The delicious Neapolitan Babbà actually is not born at the slope of the Vesuvius but in the cold North, precisely in a French small town called Luneville, on the border with Germany.

The Polish king Stanislaw Leszczyński, father-in-law of Louis XV of France who had married his daughter Mary, invented it. Thanks to its important relatives, he had had as golden handshake the Duchy of Lorraine where he could build impossible political recipes for the future of Europe. The king Stanislaw Leszczyński passed into the annals of history for the sole serious thing made in his life: inventing the babbà!

 King Stanislaw Leszczyński

It is said that the king has dunked in the Madeira a slice of kugelhopf, the hermaphroditic Austrian dessert, that is, half panettone and half brioche, and that from then he has always wanted it in this way.

His great passion for cooking brought to new and richer elaborations with the dough risen three times and beaten to have a lighter paste, full of raisin and with saffron, really appreciated by the Turks that he had met as prisoner when for the first time he had lost his kingdom.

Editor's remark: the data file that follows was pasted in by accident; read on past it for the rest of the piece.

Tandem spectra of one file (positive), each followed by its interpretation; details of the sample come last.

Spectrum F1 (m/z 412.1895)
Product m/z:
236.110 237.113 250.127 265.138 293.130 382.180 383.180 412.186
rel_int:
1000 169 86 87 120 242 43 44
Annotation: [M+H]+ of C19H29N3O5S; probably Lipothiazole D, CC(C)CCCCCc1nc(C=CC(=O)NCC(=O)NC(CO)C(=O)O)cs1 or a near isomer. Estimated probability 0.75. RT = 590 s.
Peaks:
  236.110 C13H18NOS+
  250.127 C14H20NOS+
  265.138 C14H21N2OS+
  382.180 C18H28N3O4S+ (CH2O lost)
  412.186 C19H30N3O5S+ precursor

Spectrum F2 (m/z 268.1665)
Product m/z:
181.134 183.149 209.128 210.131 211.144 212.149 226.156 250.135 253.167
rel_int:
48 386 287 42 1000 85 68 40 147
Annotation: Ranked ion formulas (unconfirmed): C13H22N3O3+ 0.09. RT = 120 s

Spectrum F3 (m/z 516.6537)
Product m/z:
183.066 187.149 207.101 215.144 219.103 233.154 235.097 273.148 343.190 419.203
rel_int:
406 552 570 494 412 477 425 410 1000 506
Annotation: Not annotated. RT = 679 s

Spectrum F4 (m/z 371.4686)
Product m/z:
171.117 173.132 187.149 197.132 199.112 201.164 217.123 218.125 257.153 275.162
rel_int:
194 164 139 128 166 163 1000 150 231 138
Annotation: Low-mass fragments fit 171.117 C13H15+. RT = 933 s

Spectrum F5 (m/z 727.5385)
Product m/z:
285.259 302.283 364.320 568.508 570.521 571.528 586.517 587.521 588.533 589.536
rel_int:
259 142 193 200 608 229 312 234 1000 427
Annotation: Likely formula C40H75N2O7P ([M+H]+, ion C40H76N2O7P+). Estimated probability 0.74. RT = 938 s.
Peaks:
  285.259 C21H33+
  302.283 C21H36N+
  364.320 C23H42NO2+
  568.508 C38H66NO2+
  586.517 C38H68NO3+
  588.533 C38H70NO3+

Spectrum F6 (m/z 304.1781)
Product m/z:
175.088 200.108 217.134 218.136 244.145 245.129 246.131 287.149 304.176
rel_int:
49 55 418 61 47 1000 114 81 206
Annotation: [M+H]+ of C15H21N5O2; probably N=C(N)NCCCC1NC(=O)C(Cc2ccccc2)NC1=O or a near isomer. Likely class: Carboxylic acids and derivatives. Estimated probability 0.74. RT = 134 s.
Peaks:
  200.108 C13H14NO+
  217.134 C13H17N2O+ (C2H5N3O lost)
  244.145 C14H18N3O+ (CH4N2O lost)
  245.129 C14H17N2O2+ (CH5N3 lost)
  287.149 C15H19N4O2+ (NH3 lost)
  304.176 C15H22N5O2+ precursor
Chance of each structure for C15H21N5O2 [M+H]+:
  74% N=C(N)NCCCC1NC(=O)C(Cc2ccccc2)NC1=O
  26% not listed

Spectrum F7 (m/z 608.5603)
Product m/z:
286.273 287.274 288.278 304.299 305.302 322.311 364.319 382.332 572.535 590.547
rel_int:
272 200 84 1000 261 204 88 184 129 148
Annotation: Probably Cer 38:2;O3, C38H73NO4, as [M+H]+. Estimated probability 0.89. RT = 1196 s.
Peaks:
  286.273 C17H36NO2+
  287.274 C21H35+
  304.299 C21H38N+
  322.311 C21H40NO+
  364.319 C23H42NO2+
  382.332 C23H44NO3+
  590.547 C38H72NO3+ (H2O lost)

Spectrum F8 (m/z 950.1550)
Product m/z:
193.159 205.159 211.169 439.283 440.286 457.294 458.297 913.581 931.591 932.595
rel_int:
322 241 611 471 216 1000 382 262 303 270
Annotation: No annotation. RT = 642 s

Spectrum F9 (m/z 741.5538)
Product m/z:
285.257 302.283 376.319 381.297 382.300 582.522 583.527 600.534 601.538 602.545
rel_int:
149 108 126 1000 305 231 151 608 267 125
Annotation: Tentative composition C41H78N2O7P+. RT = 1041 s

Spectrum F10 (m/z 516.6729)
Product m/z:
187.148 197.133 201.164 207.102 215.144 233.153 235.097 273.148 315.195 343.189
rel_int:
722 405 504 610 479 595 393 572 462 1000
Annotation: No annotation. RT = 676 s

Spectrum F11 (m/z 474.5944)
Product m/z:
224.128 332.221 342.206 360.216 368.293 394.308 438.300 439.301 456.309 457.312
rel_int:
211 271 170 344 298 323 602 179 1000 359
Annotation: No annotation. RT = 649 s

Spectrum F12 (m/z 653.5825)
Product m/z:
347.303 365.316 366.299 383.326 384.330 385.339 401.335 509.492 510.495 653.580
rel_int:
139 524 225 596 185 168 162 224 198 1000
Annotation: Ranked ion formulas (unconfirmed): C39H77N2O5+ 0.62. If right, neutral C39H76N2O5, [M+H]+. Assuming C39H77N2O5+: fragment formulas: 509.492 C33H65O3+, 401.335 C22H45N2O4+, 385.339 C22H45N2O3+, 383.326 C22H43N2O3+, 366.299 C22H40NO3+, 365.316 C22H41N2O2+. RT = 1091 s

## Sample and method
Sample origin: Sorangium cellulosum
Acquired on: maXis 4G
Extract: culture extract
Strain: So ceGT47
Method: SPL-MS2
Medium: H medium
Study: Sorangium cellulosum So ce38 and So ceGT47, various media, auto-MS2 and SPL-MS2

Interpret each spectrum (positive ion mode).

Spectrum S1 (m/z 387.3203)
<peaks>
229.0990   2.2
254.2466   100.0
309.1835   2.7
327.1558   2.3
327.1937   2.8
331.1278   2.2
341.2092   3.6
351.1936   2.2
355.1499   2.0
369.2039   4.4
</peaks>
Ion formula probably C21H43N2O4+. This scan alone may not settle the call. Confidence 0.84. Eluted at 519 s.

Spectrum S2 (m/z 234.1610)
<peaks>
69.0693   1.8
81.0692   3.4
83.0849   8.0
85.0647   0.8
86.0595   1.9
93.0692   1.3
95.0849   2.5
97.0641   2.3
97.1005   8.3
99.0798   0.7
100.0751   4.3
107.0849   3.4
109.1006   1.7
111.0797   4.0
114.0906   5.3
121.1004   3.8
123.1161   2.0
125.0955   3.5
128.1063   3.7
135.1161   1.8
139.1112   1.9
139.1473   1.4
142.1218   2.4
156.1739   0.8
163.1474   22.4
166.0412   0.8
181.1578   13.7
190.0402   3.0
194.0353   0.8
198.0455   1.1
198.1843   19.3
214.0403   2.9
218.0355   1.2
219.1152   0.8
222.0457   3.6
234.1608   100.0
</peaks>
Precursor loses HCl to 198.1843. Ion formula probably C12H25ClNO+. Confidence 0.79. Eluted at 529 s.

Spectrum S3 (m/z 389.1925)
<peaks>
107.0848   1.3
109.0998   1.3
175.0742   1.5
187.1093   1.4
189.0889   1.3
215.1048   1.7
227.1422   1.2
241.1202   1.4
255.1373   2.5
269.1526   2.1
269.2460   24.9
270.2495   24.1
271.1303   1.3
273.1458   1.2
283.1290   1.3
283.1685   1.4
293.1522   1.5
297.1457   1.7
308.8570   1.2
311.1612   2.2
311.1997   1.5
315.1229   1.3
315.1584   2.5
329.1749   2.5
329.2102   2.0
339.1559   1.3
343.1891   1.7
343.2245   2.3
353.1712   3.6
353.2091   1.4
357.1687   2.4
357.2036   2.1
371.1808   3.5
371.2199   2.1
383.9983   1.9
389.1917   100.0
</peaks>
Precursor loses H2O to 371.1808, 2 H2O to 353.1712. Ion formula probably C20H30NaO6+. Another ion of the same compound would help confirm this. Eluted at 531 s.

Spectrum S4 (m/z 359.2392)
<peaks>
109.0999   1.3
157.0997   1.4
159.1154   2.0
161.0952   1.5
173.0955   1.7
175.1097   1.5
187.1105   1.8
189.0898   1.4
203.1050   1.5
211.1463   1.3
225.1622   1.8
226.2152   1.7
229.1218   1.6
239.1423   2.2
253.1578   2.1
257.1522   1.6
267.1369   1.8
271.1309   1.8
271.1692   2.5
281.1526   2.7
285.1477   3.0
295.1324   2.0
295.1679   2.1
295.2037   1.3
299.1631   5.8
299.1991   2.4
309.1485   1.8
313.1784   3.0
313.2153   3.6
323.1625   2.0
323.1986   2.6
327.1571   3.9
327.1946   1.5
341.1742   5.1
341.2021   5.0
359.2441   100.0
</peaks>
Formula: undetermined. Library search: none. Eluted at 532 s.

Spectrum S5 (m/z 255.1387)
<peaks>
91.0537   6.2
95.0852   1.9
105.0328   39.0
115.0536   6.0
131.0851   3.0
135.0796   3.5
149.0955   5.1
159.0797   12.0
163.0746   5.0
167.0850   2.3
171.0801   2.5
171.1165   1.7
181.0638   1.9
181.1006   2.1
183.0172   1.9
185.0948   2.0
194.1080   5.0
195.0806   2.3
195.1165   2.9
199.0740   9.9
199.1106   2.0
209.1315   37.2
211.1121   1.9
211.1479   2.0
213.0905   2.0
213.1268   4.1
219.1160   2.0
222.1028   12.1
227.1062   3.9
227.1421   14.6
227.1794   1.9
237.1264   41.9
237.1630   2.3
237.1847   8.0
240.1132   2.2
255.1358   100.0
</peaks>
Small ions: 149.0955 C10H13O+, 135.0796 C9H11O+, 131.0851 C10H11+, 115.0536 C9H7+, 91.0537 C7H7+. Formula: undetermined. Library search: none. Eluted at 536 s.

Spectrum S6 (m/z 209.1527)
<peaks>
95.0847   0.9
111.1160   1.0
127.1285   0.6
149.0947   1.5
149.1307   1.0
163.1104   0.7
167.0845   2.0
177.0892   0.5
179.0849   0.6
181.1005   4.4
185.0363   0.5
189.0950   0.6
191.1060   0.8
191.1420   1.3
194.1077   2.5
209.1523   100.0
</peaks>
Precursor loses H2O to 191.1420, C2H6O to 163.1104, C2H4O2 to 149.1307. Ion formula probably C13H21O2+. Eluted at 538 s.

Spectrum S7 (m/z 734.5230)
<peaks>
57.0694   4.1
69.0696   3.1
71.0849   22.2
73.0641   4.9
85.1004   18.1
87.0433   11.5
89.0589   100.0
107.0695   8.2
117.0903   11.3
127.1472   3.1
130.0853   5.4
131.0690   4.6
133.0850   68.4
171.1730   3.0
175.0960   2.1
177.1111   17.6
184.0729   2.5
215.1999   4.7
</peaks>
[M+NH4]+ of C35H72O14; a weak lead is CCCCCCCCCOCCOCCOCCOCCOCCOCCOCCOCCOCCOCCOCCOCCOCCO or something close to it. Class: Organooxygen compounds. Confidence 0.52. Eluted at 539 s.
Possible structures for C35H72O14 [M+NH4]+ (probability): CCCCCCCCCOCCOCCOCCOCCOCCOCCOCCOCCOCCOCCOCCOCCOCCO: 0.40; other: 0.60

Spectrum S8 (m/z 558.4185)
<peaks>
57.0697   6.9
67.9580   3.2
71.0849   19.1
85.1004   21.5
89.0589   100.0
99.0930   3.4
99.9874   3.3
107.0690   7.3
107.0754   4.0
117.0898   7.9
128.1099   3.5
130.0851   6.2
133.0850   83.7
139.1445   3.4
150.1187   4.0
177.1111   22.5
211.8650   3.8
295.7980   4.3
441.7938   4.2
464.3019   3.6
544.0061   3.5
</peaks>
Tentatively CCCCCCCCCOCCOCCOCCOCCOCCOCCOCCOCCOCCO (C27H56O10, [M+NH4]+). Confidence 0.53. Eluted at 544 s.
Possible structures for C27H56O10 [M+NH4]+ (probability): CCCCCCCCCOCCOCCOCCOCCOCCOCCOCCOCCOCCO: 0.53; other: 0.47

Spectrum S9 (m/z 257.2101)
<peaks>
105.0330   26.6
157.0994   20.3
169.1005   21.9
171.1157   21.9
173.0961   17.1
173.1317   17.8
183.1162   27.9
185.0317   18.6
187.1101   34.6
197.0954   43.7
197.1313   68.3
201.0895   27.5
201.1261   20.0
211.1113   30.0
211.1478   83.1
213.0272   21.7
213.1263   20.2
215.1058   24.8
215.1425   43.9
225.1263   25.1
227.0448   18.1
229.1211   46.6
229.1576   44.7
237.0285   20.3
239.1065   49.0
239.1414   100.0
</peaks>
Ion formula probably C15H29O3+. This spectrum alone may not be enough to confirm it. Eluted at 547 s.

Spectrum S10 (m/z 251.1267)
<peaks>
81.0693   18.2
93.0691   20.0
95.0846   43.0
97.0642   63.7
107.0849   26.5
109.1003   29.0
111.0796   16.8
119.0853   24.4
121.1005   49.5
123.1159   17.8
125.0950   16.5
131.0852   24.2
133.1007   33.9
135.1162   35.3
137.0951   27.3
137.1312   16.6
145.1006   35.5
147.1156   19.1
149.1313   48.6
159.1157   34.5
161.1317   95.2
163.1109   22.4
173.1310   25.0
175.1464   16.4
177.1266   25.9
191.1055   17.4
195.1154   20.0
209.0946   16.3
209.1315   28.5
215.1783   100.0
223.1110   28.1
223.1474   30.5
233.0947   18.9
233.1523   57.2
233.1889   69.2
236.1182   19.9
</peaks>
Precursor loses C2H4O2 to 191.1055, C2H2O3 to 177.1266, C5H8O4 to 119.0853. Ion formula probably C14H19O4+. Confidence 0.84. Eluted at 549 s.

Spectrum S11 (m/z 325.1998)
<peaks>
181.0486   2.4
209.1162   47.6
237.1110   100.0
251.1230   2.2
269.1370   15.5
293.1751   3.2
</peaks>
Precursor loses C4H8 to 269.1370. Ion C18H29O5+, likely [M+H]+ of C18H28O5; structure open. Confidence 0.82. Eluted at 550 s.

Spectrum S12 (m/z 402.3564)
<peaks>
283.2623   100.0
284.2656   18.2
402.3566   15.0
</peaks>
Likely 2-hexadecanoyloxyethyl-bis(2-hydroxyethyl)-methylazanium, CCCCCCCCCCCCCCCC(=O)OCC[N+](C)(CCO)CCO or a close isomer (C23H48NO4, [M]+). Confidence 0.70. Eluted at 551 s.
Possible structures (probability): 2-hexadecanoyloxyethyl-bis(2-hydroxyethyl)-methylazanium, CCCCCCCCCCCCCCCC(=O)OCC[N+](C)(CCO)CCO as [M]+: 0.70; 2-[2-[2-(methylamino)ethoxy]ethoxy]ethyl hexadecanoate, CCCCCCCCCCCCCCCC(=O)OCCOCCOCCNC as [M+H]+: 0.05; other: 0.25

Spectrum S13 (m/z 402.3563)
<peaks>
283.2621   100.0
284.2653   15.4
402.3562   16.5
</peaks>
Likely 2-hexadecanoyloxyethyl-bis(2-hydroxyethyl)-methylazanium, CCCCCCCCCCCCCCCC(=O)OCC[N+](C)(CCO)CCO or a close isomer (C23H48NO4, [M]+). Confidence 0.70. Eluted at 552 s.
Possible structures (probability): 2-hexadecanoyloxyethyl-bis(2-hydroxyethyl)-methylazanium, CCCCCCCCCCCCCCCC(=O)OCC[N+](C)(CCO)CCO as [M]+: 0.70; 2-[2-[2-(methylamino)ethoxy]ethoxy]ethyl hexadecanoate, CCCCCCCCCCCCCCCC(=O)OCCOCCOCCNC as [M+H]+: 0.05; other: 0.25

Even the form of the babbà changes and becomes that of the dome of Hagia Sophia in Constantinople, while the chosen name came from Ali Babà, the protagonist of ‘One Thousand and One Nights’. This meeting of culture and suggestions has brought to define the babà as ‘dessert of the Lights’. In short, while the overwhelming majority of the desserts rises from the farm culture, the babbà is born from an idea.

A breakthrough is the decision to dunk it, necessary to preserve the softness of the dessert otherwise destined to turn in stone in few hours. Stanislaw chose the Madeira and later in Versailles, which dictated the trends, the Jamaican rum was used.

Then, it happened that the pastry chef coming from Poland, Sthorer, who followed the exile of the glutton king in Luneville and moved with his daughter Mary to Versailles (where in 1725 she married Louis XV), decided to open his own laboratory in Rue Montorgueil, present still today, where he created the babbà with the shape of a mushroom or a cook hat as we know it today.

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